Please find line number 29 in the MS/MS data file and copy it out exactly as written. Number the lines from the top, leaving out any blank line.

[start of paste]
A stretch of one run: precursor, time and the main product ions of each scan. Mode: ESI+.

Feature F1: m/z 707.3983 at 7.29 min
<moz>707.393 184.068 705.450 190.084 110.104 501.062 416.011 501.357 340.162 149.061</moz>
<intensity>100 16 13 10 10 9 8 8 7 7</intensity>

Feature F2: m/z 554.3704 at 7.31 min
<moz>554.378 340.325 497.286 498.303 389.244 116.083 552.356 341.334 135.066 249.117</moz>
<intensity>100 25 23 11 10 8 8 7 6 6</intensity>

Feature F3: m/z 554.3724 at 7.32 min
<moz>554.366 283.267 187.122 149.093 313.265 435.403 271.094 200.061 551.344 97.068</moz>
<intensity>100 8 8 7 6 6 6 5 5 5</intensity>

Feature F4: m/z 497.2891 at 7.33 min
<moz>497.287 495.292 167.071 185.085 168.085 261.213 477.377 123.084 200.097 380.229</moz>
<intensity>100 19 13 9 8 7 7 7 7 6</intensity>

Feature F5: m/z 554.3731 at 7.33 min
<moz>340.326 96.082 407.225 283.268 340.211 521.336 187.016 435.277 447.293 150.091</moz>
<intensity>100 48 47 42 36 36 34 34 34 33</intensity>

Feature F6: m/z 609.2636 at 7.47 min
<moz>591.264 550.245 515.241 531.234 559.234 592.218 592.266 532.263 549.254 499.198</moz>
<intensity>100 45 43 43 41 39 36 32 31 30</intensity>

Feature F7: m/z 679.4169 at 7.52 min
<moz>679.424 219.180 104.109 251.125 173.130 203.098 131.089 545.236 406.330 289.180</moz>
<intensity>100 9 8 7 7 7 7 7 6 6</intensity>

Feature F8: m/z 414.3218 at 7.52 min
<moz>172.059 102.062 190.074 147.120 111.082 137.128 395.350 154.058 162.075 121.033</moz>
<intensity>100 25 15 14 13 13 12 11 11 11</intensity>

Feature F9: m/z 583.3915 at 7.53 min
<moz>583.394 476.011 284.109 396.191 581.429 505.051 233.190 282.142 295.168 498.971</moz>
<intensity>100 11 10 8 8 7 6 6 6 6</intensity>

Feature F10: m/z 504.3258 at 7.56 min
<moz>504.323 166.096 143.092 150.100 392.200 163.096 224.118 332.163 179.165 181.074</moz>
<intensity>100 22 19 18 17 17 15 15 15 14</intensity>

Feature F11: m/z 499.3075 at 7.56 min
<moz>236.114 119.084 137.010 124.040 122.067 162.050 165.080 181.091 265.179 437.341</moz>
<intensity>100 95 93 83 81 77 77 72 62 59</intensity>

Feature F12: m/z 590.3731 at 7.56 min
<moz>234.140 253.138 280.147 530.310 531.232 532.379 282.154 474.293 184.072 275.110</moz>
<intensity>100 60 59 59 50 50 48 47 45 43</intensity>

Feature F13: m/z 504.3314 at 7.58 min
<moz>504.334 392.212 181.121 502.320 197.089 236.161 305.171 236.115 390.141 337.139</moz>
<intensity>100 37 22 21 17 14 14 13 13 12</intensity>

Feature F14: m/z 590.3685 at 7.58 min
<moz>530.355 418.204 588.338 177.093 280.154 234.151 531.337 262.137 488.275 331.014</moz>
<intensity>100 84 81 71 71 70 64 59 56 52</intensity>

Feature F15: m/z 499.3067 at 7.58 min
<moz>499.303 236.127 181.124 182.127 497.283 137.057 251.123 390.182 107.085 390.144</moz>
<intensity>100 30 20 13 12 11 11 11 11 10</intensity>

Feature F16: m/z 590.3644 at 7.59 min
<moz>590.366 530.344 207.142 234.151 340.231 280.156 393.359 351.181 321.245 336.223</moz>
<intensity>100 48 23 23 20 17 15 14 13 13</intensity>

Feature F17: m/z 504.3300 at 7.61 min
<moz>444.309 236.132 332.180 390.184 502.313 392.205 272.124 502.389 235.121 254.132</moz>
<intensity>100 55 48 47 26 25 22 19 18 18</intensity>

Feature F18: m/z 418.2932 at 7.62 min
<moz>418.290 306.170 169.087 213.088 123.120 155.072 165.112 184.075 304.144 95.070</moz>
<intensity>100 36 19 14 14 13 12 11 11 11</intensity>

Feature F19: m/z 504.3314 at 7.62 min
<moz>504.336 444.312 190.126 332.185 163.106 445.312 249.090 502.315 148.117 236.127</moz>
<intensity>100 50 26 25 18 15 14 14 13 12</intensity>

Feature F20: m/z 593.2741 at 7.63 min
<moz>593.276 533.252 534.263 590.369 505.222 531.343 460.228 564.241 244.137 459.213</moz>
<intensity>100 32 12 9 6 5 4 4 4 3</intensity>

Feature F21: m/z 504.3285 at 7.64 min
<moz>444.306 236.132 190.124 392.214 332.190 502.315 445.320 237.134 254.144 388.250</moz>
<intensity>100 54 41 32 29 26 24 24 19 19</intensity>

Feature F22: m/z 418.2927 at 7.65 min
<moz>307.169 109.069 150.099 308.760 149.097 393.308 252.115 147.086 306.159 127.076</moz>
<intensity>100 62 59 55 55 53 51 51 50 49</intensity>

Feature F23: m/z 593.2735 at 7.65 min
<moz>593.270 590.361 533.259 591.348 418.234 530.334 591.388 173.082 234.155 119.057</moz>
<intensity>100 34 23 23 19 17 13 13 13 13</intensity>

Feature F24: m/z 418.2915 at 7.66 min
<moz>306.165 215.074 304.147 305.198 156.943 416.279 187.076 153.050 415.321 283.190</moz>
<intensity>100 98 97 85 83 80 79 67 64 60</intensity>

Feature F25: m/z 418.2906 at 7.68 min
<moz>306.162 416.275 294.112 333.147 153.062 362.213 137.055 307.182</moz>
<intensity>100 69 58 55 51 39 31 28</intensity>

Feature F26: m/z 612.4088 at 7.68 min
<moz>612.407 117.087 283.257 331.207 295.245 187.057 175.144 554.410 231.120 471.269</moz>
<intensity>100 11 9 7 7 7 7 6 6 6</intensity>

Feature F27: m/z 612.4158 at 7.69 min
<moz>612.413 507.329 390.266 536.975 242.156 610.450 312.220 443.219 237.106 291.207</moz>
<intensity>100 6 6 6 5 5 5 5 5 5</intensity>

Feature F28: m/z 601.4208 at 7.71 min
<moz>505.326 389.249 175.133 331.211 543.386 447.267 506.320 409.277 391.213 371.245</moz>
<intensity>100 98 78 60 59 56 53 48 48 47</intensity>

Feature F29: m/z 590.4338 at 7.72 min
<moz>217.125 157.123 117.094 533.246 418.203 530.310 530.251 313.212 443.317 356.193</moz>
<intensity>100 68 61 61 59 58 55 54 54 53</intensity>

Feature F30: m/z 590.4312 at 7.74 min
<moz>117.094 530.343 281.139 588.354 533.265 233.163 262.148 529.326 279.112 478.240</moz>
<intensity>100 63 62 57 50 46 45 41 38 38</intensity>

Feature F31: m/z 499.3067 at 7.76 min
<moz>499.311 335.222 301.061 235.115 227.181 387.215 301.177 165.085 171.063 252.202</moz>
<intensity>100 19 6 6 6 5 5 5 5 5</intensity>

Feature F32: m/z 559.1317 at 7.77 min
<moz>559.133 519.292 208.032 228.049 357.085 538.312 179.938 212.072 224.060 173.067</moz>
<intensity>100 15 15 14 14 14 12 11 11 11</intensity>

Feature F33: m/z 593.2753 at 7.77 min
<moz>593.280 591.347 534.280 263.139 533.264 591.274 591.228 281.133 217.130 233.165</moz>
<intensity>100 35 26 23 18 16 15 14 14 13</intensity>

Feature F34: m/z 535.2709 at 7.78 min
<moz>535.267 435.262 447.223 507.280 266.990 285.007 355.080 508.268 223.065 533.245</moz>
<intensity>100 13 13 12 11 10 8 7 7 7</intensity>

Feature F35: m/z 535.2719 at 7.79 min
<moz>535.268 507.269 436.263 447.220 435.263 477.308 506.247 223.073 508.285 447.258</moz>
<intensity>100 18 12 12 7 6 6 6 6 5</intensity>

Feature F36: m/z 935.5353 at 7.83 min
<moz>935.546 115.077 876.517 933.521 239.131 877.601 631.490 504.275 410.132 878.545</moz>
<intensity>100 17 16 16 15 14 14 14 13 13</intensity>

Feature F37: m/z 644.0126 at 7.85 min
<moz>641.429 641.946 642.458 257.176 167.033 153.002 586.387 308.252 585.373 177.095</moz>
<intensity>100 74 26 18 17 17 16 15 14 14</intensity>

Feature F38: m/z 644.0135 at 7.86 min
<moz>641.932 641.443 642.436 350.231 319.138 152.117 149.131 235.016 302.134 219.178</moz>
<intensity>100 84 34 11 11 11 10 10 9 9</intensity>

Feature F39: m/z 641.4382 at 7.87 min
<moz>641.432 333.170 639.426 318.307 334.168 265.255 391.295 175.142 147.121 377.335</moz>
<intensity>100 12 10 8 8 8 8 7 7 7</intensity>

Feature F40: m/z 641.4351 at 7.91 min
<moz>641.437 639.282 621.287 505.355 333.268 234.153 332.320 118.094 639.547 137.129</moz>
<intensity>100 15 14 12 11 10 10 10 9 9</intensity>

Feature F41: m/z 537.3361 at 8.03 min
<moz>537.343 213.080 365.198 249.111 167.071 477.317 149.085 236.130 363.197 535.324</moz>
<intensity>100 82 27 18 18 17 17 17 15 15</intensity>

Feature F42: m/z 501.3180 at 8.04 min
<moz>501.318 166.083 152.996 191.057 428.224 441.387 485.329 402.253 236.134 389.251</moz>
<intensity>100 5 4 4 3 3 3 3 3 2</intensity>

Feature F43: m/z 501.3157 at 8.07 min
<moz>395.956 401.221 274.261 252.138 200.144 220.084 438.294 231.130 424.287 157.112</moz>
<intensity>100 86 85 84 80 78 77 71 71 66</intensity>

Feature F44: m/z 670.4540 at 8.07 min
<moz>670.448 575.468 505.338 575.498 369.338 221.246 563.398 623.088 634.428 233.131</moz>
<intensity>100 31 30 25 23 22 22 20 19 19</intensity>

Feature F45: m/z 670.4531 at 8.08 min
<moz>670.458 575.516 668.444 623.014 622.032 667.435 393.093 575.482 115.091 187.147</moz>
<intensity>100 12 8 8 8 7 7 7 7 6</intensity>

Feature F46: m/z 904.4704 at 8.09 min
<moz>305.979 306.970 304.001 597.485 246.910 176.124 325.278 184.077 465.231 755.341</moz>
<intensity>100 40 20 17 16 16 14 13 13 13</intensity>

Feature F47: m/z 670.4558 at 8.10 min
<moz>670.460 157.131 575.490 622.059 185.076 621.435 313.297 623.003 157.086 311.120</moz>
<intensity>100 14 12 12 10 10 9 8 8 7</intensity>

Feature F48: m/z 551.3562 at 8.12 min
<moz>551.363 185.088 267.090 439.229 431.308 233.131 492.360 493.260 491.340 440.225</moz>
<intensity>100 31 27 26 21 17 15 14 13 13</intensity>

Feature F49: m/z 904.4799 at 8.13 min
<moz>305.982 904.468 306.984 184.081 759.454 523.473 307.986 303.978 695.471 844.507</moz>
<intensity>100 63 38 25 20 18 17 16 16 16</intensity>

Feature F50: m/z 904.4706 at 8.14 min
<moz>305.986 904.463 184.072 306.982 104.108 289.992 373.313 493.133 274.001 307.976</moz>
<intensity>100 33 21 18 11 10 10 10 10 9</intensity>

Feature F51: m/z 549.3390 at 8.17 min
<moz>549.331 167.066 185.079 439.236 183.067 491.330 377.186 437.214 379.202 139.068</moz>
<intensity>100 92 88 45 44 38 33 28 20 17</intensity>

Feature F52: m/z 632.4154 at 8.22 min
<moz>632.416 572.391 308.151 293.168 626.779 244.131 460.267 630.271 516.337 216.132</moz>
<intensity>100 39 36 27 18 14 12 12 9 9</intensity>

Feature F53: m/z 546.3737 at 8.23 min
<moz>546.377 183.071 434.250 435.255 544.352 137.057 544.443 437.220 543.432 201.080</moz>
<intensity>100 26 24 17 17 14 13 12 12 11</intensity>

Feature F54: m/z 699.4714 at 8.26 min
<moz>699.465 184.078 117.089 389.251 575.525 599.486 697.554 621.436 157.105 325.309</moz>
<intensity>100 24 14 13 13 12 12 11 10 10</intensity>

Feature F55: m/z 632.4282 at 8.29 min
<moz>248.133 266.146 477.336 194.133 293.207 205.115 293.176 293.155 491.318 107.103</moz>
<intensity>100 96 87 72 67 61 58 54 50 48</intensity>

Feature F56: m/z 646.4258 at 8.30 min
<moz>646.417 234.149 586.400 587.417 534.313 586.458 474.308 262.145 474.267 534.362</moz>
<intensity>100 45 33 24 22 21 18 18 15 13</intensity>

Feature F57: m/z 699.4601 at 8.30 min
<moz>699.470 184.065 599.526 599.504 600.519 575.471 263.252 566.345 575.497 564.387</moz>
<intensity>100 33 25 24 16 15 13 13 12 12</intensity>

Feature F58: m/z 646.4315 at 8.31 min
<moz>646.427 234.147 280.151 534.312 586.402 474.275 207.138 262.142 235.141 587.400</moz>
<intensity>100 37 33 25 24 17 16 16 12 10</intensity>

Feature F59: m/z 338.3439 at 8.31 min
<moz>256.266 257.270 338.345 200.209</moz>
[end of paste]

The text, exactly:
Feature F10: m/z 504.3258 at 7.56 min